Gardening without a lot of sun can be a challenge, but it’s not impossible. There are some veggies that are more tolerant to shady conditions than others. Generally the plants with larger wider leaves are the more tolerant ones, such as lettuce. spinach, kale, arugula and chard. There are more listed below and there are even more beyond that.
Generally the way to figure out what will grow in a shadier area or not is to ask: do we grow them for their leaves? or their roots? or their fruit? If we grow them for leaves and/or roots, then they’ll do reasonably well in the shadier areas. If we grow them for their fruit ie: peppers, tomatoes, berries, cherries, apples, avocado and the like, they will need a full sun environment with 6+ hours of sun per day to produce lots of sweet fruit..
Shade is (a bit) Different
There are a few different things to know about growing food in the shade because the environment is somewhat different than the garden bed that is out in the full or partial sun. The shade garden can be referred to as a ‘micro-climate’ within the rest of your garden. A micro-climate is an area of different growing conditions within your main garden. The shade garden will likely need less watering and have more issues with slugs and snails.
There are actually different levels of shade: full shade, partial shade and dappled shade. I’m sure you’ve heard of at least one of these before but what do they really mean? Full shade means no direct sun at all at any point in the day but it’s still bright. Partial shade means that there are fewer hours of sun (around 4 – 6 a day). Dappled shade means that you’ve got sun for a good number of hours but it’s filtered out by nearby trees. Full sun means, well, full sun for 6 – 8+ hours everyday.
Here is a great reference to help figure out what are the better vegetable choices to grow in the shade. Source LiveLoveFruit.com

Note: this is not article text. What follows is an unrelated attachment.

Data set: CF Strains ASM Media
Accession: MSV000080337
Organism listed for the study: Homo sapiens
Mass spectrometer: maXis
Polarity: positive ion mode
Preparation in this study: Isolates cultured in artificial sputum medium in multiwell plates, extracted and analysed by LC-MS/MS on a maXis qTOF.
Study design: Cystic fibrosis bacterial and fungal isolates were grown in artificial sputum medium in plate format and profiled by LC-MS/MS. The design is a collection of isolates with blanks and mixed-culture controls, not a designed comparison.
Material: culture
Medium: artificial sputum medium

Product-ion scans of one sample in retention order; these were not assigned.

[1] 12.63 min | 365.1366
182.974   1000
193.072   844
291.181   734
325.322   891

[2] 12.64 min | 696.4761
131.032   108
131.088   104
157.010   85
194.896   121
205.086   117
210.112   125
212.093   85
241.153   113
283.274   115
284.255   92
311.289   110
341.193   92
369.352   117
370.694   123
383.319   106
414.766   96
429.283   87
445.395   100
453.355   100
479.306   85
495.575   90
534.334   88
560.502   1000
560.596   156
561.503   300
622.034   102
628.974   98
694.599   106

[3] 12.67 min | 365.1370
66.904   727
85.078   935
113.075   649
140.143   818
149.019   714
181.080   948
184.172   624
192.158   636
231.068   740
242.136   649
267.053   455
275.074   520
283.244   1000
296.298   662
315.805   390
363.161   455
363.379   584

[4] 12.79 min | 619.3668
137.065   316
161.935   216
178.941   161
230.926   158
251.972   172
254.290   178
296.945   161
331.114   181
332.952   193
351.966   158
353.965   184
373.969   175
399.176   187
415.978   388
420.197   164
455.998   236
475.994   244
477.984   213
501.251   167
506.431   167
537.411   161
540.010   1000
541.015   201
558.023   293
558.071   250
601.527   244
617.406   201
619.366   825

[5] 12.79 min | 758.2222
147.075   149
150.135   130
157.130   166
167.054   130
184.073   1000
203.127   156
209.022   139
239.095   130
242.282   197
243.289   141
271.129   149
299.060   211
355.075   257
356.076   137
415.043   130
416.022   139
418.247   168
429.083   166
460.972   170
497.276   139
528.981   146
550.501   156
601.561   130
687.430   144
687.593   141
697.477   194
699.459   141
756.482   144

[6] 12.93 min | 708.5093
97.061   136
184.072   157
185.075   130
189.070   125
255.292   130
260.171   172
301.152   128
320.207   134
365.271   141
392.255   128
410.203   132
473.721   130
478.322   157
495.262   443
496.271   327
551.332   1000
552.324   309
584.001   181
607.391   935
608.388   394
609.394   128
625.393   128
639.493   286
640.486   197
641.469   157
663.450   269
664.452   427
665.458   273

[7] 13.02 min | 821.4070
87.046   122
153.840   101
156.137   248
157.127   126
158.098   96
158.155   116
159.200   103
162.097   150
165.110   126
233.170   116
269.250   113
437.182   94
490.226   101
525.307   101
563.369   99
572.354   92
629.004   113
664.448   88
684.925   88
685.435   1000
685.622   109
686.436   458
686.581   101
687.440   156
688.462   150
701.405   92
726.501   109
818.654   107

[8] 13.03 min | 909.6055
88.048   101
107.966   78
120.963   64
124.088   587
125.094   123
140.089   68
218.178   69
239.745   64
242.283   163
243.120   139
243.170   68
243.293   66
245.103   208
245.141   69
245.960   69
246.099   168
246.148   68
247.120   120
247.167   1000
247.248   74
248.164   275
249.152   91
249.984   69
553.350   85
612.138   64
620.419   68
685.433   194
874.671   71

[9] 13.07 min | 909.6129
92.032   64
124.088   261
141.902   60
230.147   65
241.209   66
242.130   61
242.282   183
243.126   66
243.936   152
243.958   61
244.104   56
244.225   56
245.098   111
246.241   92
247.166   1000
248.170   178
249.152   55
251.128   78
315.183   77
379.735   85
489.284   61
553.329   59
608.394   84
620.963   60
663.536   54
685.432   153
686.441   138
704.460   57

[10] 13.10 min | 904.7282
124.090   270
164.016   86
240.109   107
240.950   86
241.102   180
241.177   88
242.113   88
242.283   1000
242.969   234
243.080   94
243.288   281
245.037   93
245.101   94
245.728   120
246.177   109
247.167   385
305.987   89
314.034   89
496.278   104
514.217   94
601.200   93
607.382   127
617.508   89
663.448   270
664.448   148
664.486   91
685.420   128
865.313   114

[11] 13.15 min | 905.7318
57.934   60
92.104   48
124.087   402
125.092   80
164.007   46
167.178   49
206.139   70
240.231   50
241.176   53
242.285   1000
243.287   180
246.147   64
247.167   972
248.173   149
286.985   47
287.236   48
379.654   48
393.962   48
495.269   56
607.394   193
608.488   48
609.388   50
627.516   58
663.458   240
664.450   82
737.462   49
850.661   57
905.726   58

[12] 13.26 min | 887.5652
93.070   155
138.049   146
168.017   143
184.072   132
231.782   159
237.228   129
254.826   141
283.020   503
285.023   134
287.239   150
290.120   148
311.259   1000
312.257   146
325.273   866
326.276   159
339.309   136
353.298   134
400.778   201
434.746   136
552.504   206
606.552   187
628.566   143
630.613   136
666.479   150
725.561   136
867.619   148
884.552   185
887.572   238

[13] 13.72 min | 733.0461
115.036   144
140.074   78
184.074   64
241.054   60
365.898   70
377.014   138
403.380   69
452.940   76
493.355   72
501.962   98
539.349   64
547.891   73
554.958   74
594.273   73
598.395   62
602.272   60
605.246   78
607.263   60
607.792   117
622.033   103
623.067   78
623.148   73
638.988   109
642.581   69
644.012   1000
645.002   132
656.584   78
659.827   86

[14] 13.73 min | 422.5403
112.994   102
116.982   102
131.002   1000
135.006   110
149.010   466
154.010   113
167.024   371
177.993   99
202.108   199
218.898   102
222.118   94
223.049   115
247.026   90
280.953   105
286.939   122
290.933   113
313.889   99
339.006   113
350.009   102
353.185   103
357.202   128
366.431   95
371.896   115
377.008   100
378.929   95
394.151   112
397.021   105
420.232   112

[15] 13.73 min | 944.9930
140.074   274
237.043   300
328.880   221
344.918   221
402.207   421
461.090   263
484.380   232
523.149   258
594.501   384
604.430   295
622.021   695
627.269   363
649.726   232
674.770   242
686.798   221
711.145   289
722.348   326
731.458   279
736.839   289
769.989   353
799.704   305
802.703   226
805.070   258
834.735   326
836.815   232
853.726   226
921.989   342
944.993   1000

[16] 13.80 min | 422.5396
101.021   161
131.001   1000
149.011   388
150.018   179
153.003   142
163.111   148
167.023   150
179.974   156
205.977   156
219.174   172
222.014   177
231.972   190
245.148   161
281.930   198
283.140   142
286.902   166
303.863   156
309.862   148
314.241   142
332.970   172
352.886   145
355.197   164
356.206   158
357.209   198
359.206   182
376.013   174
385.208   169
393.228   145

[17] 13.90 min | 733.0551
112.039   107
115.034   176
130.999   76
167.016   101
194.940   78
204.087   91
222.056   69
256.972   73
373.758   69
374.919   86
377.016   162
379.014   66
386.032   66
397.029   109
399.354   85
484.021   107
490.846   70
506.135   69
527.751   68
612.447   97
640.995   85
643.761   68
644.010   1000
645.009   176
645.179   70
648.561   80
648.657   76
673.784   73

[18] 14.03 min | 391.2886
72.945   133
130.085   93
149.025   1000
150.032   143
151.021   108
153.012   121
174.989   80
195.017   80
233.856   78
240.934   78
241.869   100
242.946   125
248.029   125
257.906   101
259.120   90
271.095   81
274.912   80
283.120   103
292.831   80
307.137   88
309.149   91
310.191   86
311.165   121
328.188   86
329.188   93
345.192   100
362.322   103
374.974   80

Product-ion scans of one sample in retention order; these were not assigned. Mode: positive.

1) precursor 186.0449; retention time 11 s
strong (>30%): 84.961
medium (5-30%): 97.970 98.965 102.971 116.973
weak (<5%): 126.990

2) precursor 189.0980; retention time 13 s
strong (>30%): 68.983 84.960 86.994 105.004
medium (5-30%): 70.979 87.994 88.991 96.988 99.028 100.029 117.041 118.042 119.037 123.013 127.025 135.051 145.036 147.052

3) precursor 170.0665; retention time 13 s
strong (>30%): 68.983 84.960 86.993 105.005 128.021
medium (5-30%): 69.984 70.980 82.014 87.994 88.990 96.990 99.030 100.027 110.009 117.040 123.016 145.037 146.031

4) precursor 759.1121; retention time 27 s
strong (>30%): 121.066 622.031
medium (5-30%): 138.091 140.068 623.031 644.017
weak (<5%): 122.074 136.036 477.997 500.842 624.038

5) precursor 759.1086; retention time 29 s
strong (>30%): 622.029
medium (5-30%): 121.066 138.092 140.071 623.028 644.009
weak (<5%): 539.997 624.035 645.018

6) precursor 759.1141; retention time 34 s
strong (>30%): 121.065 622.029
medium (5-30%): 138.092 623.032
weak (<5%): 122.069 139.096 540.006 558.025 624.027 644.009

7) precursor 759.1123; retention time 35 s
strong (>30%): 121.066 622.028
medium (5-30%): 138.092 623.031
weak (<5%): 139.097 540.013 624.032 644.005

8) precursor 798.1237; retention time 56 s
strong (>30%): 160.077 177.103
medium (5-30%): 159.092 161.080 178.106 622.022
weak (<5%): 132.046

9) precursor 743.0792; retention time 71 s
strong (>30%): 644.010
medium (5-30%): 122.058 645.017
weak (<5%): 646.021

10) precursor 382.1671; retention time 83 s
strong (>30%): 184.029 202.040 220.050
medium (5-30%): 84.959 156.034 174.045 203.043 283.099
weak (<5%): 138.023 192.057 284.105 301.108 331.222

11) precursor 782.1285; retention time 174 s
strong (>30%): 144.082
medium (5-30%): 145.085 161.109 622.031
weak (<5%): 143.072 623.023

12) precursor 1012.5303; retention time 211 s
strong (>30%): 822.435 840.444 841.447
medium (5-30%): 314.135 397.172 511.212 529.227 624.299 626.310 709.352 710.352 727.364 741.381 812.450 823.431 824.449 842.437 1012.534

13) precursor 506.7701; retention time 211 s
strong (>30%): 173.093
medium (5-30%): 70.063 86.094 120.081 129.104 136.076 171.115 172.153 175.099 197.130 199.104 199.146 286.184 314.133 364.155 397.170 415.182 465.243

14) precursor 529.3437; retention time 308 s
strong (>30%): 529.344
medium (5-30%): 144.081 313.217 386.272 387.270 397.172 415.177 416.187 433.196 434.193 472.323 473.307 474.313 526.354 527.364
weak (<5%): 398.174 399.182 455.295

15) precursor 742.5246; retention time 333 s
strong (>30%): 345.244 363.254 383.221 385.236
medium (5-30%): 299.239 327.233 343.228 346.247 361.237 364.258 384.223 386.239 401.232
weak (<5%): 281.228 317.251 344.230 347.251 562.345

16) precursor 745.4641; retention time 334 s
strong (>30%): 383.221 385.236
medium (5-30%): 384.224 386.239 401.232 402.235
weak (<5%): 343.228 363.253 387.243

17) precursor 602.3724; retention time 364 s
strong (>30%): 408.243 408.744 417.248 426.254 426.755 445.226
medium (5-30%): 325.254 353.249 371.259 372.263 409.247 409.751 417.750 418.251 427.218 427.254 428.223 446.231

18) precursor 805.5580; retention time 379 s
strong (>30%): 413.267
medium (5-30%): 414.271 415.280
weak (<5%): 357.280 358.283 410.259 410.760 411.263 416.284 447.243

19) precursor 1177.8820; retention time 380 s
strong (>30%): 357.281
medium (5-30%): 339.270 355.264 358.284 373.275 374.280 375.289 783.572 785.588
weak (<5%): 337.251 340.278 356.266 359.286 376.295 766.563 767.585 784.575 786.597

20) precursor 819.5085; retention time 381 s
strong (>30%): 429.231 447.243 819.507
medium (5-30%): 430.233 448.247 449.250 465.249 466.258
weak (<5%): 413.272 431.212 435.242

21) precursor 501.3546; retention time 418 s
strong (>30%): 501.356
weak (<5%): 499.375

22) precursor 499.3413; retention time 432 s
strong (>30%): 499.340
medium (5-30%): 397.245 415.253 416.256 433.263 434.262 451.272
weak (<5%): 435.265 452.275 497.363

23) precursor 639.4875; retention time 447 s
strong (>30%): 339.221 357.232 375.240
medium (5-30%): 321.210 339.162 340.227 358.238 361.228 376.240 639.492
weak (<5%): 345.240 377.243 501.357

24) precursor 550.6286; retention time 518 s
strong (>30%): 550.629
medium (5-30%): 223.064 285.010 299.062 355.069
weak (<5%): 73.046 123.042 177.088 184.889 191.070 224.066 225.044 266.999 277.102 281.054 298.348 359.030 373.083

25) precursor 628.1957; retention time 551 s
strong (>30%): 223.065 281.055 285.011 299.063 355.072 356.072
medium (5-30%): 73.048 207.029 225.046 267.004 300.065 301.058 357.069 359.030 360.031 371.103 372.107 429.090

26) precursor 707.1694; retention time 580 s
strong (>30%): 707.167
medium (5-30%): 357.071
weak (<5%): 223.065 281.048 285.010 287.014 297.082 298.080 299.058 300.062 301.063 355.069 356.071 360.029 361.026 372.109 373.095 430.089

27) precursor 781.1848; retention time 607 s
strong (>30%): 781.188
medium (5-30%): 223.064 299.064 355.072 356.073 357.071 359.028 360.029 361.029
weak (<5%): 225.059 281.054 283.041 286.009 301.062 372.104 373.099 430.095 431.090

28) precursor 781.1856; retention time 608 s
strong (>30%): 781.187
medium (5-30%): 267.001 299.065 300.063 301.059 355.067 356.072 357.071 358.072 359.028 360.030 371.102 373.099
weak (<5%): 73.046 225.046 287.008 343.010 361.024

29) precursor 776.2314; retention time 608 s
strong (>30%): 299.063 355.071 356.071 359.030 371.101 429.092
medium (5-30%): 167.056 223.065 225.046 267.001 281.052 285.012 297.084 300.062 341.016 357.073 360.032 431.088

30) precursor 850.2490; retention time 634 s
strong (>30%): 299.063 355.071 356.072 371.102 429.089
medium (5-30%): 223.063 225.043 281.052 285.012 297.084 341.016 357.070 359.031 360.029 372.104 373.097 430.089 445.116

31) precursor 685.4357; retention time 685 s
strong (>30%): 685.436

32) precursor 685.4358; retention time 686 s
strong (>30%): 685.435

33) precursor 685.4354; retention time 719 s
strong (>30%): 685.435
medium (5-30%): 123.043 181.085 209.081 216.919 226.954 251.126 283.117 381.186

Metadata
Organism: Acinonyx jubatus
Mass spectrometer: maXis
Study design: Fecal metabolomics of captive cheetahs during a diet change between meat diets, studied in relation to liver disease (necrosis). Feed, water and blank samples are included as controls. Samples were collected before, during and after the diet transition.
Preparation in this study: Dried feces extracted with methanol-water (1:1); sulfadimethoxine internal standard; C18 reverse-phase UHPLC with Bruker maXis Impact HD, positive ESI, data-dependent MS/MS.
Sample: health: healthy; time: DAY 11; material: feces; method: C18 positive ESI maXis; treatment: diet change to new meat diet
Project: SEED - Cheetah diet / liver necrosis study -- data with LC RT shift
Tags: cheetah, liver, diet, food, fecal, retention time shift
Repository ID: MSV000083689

Full Shade is suitable for things like lettuce, radishes, leafy vegetables, spinach and many more in shadier conditions, it just takes a bit of adaptation in method. The plants will be a bit smaller and they’ll grow a little slower but they will still produce.
The biggest challenge with growing food plants in a full shade environment is that it’s also the perfect environment for slugs and snails to thrive. They will love to eat your lettuce and spinach all night long before you can get to it in the morning.
Partial Shade can mean a lot of different things, it’s usually 4-6 hours of sun a day but it could be cold morning sun or it might be split with a few hours of evening sun, it is a broad term. Shade vegetables are also suitable for a partial shade environment as well. It’s bit of a sliding scale because of factors like the time of year, meaning how close the sun is to the Earth and the sun’s trajectory will change it’s strength of it etc. Even if you have tall buildings nearby, that can be a major influence on what conditions you have to work with. Buildings can also change the direction of the wind when it comes to how it blows through your garden and in some cases they will speed up the wind depending on how things are laid out.